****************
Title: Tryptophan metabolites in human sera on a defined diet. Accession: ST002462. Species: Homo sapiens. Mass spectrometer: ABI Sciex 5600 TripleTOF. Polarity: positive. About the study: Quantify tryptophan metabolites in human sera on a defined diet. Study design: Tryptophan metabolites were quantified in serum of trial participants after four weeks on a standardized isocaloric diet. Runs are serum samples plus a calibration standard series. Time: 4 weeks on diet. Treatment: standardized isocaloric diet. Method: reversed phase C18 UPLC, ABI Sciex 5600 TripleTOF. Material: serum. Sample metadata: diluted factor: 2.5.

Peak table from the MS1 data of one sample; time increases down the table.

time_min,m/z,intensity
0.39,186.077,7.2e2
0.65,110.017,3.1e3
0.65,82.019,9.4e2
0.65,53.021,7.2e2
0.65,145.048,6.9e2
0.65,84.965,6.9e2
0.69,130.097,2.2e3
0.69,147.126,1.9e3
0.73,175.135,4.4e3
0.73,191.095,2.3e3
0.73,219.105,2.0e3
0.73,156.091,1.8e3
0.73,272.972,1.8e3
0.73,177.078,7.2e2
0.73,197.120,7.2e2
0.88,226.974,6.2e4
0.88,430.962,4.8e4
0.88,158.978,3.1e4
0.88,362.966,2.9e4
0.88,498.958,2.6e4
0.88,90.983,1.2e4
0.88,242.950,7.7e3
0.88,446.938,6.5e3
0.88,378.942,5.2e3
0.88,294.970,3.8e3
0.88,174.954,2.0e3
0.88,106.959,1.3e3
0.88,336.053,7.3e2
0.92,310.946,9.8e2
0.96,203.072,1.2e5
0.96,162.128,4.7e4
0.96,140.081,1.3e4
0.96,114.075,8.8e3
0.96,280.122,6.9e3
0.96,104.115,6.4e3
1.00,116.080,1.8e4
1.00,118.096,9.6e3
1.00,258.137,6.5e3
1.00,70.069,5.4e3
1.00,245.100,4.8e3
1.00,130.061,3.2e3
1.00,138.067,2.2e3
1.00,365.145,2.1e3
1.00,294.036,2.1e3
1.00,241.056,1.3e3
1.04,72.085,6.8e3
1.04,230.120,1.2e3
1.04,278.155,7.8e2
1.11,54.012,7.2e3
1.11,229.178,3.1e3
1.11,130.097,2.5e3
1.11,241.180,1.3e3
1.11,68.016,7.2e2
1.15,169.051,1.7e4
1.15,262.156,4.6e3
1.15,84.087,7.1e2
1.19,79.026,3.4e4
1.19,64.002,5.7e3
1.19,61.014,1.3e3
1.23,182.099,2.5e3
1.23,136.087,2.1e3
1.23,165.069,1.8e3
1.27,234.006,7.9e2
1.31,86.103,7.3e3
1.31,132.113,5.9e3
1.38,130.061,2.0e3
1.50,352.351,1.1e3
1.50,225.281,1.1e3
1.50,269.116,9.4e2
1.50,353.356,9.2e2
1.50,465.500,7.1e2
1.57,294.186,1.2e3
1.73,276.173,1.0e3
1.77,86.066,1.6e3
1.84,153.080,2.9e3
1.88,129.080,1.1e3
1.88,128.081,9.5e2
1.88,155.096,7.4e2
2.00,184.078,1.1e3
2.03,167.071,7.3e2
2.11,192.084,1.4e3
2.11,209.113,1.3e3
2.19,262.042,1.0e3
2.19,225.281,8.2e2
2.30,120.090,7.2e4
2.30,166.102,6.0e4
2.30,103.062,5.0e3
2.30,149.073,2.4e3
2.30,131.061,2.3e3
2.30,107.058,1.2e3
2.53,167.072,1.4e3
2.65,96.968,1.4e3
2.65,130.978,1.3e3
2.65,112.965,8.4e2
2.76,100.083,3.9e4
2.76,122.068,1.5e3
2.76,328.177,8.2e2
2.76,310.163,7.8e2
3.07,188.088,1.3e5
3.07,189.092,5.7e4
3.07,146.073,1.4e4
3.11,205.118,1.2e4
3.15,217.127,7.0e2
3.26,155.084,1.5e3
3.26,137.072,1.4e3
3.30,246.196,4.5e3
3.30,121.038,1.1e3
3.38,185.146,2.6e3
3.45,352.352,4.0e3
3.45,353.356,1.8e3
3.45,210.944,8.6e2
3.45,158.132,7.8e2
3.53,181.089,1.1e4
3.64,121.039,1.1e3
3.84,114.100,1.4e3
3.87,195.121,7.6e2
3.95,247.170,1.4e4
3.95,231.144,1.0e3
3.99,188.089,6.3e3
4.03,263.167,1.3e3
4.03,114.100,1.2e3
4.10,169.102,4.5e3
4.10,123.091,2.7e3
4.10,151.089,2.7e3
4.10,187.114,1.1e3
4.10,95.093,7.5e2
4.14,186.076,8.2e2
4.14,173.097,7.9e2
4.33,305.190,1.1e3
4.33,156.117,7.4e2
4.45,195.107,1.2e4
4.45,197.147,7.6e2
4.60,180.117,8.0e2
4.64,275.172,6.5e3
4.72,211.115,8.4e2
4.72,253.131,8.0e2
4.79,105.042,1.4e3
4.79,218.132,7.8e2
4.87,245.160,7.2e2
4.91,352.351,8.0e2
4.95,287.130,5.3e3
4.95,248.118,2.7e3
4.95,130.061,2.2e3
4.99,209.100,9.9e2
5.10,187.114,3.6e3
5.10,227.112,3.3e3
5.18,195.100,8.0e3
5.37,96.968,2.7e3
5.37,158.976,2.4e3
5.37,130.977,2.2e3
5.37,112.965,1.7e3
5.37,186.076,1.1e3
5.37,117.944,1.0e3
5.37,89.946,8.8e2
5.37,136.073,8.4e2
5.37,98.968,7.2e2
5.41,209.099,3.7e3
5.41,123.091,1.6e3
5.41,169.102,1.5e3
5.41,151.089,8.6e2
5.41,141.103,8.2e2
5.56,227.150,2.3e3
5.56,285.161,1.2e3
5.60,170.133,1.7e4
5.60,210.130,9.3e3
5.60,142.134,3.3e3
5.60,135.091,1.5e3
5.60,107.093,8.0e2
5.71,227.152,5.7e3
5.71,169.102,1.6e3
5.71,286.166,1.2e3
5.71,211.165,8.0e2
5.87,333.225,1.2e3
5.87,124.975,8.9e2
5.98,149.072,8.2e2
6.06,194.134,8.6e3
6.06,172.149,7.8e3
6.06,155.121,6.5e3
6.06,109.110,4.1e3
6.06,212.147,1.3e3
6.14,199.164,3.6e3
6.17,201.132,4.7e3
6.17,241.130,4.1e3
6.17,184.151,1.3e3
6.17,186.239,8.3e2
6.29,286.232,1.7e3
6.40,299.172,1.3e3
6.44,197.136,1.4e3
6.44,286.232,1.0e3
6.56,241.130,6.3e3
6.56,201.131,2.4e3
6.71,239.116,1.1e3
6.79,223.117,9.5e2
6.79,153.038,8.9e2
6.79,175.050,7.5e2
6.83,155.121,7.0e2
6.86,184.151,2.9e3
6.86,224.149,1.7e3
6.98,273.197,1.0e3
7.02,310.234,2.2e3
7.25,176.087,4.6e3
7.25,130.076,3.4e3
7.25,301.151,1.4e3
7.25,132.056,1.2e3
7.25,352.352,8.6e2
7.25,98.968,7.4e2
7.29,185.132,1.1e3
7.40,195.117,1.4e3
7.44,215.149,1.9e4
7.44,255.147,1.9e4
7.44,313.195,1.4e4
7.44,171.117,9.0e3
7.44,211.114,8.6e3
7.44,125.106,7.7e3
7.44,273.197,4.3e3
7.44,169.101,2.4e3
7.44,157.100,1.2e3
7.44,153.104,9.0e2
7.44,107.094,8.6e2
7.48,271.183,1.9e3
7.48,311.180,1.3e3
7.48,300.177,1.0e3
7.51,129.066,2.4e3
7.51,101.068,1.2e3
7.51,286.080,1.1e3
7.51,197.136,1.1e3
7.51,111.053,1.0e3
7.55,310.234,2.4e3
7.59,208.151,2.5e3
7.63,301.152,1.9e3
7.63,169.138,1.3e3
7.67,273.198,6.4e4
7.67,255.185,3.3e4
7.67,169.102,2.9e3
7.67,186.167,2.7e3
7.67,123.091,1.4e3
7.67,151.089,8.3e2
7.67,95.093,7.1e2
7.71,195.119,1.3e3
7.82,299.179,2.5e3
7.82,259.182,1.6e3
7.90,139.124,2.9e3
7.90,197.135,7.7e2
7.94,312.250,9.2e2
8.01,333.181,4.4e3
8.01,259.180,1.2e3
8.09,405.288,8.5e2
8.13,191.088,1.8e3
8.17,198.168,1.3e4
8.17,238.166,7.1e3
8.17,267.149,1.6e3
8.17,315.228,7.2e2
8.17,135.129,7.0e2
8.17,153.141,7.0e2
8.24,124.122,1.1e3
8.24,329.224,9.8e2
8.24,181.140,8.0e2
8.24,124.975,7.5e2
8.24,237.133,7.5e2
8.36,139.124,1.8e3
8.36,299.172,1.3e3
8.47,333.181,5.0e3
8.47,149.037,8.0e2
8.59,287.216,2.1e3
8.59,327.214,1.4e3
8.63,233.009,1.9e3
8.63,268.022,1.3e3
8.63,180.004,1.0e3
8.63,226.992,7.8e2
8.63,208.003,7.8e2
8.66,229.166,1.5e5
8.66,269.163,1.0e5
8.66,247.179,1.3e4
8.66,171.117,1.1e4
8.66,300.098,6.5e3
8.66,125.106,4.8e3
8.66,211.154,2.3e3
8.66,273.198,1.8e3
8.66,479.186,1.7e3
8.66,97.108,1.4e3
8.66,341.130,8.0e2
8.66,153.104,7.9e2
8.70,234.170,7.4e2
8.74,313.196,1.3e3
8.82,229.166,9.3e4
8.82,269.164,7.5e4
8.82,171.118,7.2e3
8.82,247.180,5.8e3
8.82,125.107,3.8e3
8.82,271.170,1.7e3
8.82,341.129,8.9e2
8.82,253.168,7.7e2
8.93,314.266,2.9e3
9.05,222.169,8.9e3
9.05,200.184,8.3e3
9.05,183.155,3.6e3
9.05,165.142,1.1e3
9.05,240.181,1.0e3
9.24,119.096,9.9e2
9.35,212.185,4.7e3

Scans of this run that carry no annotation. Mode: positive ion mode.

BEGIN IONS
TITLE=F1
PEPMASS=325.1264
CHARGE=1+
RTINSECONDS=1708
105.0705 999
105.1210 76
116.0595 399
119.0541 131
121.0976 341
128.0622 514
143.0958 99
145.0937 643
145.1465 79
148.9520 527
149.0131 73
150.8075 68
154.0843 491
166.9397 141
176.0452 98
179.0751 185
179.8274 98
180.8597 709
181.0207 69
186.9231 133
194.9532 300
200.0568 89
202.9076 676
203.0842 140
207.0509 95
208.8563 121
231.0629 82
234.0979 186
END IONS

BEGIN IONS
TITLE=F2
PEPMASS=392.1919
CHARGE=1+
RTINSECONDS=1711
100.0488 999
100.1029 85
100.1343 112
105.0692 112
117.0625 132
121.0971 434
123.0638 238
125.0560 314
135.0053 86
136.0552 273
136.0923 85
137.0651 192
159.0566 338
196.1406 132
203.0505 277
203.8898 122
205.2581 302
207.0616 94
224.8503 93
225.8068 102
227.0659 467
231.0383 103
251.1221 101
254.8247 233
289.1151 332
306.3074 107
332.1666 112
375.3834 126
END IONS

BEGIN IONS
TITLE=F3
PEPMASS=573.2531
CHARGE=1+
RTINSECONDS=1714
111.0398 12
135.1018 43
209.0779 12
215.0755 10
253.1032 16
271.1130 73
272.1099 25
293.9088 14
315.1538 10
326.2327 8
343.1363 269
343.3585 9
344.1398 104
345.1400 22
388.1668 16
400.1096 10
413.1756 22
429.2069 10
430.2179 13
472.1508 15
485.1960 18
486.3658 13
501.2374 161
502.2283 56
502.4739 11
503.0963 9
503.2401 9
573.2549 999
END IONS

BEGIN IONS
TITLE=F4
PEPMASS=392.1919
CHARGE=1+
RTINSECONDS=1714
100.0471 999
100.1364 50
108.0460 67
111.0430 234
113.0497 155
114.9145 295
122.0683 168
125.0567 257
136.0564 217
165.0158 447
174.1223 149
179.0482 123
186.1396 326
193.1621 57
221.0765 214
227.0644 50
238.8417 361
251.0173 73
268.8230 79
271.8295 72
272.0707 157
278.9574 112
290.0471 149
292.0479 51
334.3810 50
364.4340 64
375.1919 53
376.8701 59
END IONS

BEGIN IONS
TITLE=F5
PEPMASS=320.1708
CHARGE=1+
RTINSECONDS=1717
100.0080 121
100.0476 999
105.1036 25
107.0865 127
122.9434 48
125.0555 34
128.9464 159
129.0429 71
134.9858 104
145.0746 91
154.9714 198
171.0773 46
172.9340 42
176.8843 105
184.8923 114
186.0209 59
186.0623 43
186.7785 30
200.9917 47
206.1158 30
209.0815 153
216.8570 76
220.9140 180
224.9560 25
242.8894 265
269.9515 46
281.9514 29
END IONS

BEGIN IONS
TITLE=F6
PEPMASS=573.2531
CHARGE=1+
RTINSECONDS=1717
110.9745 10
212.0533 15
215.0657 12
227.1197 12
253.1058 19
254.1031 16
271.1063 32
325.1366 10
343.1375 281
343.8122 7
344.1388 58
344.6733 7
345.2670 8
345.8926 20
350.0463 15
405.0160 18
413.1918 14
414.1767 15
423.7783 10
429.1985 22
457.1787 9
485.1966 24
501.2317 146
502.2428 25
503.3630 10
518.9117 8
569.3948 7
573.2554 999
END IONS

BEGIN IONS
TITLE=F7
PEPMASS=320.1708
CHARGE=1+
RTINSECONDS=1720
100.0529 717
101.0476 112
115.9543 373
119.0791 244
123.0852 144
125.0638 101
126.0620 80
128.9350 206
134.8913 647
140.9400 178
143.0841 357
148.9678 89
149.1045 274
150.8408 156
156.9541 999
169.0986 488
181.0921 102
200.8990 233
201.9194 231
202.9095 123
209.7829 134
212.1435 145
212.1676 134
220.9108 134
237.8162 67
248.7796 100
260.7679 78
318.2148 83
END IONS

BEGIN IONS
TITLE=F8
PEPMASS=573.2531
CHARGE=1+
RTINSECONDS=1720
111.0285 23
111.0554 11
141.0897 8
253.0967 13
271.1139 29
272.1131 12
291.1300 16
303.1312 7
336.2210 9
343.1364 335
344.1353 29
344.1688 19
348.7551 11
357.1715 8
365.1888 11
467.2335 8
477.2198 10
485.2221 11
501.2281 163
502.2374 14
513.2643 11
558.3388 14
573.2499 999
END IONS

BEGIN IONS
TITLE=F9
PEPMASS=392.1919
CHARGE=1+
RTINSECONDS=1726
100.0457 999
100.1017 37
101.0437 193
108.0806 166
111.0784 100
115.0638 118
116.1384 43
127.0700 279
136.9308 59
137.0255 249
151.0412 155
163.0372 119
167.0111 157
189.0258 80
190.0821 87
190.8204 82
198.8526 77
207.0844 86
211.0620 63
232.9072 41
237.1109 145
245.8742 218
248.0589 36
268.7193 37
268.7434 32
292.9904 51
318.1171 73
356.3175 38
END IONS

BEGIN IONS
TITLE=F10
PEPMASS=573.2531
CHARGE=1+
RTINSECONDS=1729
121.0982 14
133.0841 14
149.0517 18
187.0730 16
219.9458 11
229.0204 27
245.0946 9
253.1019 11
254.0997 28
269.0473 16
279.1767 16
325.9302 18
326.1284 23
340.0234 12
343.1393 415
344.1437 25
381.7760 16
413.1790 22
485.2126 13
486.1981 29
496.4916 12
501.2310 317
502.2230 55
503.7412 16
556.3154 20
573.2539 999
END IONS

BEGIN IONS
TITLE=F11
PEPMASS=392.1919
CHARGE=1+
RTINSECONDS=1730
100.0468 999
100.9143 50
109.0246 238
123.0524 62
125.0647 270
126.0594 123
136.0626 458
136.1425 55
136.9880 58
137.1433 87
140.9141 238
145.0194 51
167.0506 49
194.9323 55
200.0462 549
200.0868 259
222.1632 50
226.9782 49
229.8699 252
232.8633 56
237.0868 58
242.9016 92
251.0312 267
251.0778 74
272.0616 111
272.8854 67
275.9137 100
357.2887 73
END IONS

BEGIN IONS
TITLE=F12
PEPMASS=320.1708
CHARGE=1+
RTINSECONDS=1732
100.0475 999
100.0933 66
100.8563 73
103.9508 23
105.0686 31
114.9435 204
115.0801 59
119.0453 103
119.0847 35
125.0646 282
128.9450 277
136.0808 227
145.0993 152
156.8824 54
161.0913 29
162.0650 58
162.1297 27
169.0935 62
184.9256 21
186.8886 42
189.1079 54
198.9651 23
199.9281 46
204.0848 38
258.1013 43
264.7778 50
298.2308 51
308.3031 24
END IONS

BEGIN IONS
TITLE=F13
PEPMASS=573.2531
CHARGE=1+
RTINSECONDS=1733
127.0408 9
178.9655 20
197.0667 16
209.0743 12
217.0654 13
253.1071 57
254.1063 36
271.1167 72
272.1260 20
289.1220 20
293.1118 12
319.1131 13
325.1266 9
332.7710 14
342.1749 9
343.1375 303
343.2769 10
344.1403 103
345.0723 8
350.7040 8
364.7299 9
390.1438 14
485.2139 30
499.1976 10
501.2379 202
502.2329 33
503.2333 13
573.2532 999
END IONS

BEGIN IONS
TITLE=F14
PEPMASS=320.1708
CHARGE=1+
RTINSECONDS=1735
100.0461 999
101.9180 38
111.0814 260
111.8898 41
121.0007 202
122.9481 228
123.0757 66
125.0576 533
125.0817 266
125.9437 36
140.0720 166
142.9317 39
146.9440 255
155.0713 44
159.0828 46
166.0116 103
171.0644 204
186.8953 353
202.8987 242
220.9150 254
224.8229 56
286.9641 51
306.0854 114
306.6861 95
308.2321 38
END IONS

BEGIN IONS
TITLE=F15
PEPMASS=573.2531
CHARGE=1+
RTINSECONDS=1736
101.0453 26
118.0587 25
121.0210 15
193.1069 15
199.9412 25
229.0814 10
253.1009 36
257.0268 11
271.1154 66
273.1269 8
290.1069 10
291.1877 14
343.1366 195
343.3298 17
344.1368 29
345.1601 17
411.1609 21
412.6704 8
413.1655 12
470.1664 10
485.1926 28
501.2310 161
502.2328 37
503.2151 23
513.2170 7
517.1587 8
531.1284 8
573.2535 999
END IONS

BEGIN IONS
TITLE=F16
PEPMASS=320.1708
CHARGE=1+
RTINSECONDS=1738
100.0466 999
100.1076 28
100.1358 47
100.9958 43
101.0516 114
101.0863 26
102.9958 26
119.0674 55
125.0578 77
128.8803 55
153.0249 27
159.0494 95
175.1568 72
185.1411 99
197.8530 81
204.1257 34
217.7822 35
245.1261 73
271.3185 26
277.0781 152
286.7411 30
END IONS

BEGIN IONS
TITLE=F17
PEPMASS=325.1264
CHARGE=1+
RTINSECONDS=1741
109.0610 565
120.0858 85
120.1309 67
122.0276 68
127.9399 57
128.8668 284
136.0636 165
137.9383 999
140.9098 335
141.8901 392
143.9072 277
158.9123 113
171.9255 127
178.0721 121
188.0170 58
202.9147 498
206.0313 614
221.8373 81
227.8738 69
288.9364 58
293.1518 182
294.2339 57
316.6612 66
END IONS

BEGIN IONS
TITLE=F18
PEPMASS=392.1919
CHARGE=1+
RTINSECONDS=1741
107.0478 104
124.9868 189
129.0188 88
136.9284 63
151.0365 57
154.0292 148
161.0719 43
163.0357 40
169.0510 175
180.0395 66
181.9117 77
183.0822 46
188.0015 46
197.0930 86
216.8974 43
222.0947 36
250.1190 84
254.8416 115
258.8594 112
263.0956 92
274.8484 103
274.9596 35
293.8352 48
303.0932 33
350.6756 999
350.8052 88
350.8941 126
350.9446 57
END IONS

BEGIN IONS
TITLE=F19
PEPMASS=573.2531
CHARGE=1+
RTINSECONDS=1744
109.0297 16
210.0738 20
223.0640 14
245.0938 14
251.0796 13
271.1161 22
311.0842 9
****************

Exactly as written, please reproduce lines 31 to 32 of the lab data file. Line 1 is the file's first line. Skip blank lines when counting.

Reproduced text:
0.88,336.053,7.3e2
0.92,310.946,9.8e2